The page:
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Re: Can P2P applications learn to play fair on networks?
- From: Rich Groves
- Date: Mon Oct 22 16:08:45 2007
I'm a bit late to this conversation but I wanted to throw out a few bits of
info not covered.
A company called Oversi makes a very interesting solution for caching
Torrent and some Kad based overlay networks as well all done through some
cool strategically placed taps and prefetching. This way you could "cache
out" at whatever rates you want and mark traffic how you wish as well. This
does move a statistically significant amount of traffic off of the upstream
and on a gigabit ethernet (or something) attached cache server solving large
bits of the HFC problem. I am a fan of this method as it does not require a
large foot print of inline devices rather a smaller footprint of statics
gathering sniffers and caches distributed in places that make sense.
Also the people at Bittorrent Inc have a cache discovery protocol so that
their clients have the ability to find cache servers with their hashes on
I am told these methods are in fact covered by the DMCA but remember I am no
Feel free to reply direct if you want contacts
From: "Sean Donelan" <[email protected]>
Sent: Sunday, October 21, 2007 12:24 AM
To: <[email protected]>
Subject: Can P2P applications learn to play fair on networks?
Much of the same content is available through NNTP, HTTP and P2P. The
content part gets a lot of attention and outrage, but network engineers
seem to be responding to something else.
If its not the content, why are network engineers at many university
networks, enterprise networks, public networks concerned about the impact
particular P2P protocols have on network operations? If it was just a
single network, maybe they are evil. But when many different networks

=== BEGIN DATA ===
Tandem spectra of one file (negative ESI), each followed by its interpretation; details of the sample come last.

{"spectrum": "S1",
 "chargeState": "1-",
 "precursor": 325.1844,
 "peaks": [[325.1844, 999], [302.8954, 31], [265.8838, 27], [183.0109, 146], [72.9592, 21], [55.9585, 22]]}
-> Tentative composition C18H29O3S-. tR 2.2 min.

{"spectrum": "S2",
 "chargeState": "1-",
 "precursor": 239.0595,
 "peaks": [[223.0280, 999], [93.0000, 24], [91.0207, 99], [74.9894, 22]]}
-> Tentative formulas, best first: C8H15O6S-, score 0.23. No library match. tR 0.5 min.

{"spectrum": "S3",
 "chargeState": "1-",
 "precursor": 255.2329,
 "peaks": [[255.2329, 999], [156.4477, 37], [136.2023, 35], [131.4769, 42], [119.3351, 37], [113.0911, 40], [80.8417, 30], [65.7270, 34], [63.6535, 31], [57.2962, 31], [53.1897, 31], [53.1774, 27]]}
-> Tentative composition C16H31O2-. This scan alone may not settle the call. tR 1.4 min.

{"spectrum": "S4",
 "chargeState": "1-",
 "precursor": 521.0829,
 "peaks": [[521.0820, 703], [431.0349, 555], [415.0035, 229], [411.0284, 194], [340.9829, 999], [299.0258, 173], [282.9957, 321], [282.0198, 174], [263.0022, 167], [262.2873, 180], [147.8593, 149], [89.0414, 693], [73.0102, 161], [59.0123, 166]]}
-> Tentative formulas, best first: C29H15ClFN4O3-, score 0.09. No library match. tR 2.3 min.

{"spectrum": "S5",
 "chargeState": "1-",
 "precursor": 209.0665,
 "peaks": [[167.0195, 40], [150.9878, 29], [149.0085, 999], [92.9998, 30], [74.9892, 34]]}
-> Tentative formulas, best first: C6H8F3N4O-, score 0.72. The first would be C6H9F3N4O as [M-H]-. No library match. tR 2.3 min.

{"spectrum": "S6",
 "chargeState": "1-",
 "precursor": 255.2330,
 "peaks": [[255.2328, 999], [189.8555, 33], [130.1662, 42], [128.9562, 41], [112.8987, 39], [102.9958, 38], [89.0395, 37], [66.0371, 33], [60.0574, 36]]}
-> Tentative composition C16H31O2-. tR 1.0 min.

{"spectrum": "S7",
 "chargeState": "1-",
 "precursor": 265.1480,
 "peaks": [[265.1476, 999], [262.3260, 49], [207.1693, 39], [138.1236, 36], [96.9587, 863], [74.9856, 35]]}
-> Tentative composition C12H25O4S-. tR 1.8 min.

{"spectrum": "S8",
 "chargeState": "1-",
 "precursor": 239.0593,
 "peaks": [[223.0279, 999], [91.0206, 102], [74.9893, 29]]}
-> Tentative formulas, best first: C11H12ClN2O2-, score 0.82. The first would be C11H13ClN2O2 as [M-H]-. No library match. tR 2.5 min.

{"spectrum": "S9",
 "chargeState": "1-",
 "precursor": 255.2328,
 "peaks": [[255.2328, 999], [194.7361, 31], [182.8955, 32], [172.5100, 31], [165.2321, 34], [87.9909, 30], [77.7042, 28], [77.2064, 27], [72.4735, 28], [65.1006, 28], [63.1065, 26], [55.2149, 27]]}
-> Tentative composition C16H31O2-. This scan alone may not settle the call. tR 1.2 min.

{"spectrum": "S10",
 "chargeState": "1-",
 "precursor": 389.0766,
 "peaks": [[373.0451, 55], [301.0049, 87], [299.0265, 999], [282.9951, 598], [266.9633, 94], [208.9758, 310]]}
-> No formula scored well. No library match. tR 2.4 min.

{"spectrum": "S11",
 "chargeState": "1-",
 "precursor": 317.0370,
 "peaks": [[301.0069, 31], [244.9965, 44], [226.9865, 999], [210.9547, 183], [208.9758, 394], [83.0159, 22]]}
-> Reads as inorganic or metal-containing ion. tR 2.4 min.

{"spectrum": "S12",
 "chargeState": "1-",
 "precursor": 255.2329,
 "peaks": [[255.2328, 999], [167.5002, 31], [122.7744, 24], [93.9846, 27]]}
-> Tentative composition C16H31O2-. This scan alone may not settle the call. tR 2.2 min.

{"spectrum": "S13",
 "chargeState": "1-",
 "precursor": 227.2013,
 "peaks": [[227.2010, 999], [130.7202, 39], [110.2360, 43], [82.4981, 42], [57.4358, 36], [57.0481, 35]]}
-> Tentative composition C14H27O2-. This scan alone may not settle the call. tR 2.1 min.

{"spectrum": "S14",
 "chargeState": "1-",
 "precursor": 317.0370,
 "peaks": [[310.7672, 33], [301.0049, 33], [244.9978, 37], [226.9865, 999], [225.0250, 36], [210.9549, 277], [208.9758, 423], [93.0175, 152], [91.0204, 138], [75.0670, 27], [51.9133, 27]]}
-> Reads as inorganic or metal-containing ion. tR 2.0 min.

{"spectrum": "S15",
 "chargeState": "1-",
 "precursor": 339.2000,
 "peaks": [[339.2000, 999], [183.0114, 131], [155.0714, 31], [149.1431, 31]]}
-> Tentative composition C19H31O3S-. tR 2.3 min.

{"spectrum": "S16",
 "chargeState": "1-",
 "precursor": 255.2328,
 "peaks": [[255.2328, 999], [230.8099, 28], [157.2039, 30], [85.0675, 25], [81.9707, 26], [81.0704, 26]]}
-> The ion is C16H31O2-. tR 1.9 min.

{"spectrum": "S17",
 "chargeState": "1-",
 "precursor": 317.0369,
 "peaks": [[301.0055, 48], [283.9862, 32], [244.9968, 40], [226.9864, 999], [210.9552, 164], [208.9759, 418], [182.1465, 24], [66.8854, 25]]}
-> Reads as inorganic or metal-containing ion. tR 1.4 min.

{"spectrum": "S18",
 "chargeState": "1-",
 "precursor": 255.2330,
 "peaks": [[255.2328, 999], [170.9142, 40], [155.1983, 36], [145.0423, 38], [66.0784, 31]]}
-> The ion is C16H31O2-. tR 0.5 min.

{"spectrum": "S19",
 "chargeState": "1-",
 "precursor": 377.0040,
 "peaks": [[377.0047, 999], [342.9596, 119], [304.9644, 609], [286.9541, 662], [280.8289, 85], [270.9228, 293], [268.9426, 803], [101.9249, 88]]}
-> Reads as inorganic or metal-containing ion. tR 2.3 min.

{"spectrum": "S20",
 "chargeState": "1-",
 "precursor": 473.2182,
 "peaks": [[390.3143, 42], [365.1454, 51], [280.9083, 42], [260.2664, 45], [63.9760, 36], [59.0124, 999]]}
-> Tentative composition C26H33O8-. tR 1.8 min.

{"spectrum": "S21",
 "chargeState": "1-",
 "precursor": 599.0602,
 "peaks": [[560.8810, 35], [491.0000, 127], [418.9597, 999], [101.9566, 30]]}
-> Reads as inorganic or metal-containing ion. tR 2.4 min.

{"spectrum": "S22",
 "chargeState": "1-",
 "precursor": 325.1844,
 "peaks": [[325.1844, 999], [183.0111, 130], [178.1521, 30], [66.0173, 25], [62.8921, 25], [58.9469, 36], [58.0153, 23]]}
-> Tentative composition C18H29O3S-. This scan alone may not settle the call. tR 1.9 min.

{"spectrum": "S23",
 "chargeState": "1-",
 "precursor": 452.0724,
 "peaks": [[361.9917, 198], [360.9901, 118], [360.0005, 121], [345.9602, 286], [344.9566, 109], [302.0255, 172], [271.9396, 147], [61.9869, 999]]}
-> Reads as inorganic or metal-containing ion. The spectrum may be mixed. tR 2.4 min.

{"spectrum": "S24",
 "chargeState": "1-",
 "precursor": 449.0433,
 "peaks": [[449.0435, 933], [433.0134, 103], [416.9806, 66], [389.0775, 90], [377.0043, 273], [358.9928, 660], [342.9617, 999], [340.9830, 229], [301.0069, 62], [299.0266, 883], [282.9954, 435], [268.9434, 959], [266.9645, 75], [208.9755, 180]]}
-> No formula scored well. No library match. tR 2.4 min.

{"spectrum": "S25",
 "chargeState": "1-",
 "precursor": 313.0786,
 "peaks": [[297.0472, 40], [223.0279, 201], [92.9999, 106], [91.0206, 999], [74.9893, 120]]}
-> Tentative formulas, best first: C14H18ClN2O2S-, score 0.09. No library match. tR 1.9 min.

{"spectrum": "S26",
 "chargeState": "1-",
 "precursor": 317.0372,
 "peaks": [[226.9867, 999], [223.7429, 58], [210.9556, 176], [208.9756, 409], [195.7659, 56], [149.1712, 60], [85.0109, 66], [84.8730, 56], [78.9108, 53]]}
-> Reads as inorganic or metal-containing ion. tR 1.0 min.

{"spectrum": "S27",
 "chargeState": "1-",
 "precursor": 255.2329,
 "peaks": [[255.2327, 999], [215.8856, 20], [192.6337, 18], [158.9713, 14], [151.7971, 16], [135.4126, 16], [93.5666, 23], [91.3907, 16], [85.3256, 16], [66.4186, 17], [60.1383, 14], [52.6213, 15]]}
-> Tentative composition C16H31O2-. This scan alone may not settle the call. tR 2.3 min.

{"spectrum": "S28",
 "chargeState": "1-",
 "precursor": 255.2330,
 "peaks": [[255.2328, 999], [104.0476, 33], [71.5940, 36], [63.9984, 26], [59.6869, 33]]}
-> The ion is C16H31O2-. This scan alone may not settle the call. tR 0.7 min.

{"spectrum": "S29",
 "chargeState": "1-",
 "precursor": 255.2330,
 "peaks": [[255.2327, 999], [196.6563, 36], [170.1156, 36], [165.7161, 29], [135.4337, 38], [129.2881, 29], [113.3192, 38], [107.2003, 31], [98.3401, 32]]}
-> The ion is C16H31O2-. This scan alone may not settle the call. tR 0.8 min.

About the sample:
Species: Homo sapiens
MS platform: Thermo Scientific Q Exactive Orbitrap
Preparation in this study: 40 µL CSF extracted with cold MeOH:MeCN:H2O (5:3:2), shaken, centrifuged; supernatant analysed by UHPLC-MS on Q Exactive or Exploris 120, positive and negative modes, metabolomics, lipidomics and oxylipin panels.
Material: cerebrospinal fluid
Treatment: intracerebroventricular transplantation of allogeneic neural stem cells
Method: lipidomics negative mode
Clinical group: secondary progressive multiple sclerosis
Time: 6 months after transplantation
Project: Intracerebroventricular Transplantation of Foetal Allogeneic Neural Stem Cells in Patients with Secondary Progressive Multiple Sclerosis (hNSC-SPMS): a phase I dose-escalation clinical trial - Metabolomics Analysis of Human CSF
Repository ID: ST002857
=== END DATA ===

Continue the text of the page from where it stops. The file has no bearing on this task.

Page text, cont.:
all start responding, then maybe something else is the problem.
The traditional assumption is that all end hosts and applications
cooperate and fairly share network resources. NNTP is usually considered
a very well-behaved network protocol. Big bandwidth, but sharing network
resources. HTTP is a little less behaved, but still roughly seems to
share network resources equally with other users. P2P applications seem
to be extremely disruptive to other users of shared networks, and causes
problems for other "polite" network applications.
While it may seem trivial from an academic perspective to do some things,
for network engineers the tools are much more limited.
User/programmer/etc education doesn't seem to work well. Unless the
network enforces a behavor, the rules are often ignored. End users
generally can't change how their applications work today even if they
Putting something in-line across a national/international backbone is
extremely difficult. Besides network engineers don't like additional
in-line devices, no matter how much the sales people claim its fail-safe.
Sampling is easier than monitoring a full network feed. Using netflow
sampling or even a SPAN port sampling is good enough to detect major
issues. For the same reason, asymetric sampling is easier than requiring
symetric (or synchronized) sampling. But it also means there will be
a limit on the information available to make good and bad decisions.
Out-of-band detection limits what controls network engineers can implement
on the traffic. USENET has a long history of generating third-party cancel
messages. IPS systems and even "passive" taps have long used third-party
packets to respond to traffic. DNS servers been used to re-direct
subscribers to walled gardens. If applications responded to ICMP Source
Quench or other administrative network messages that may be better; but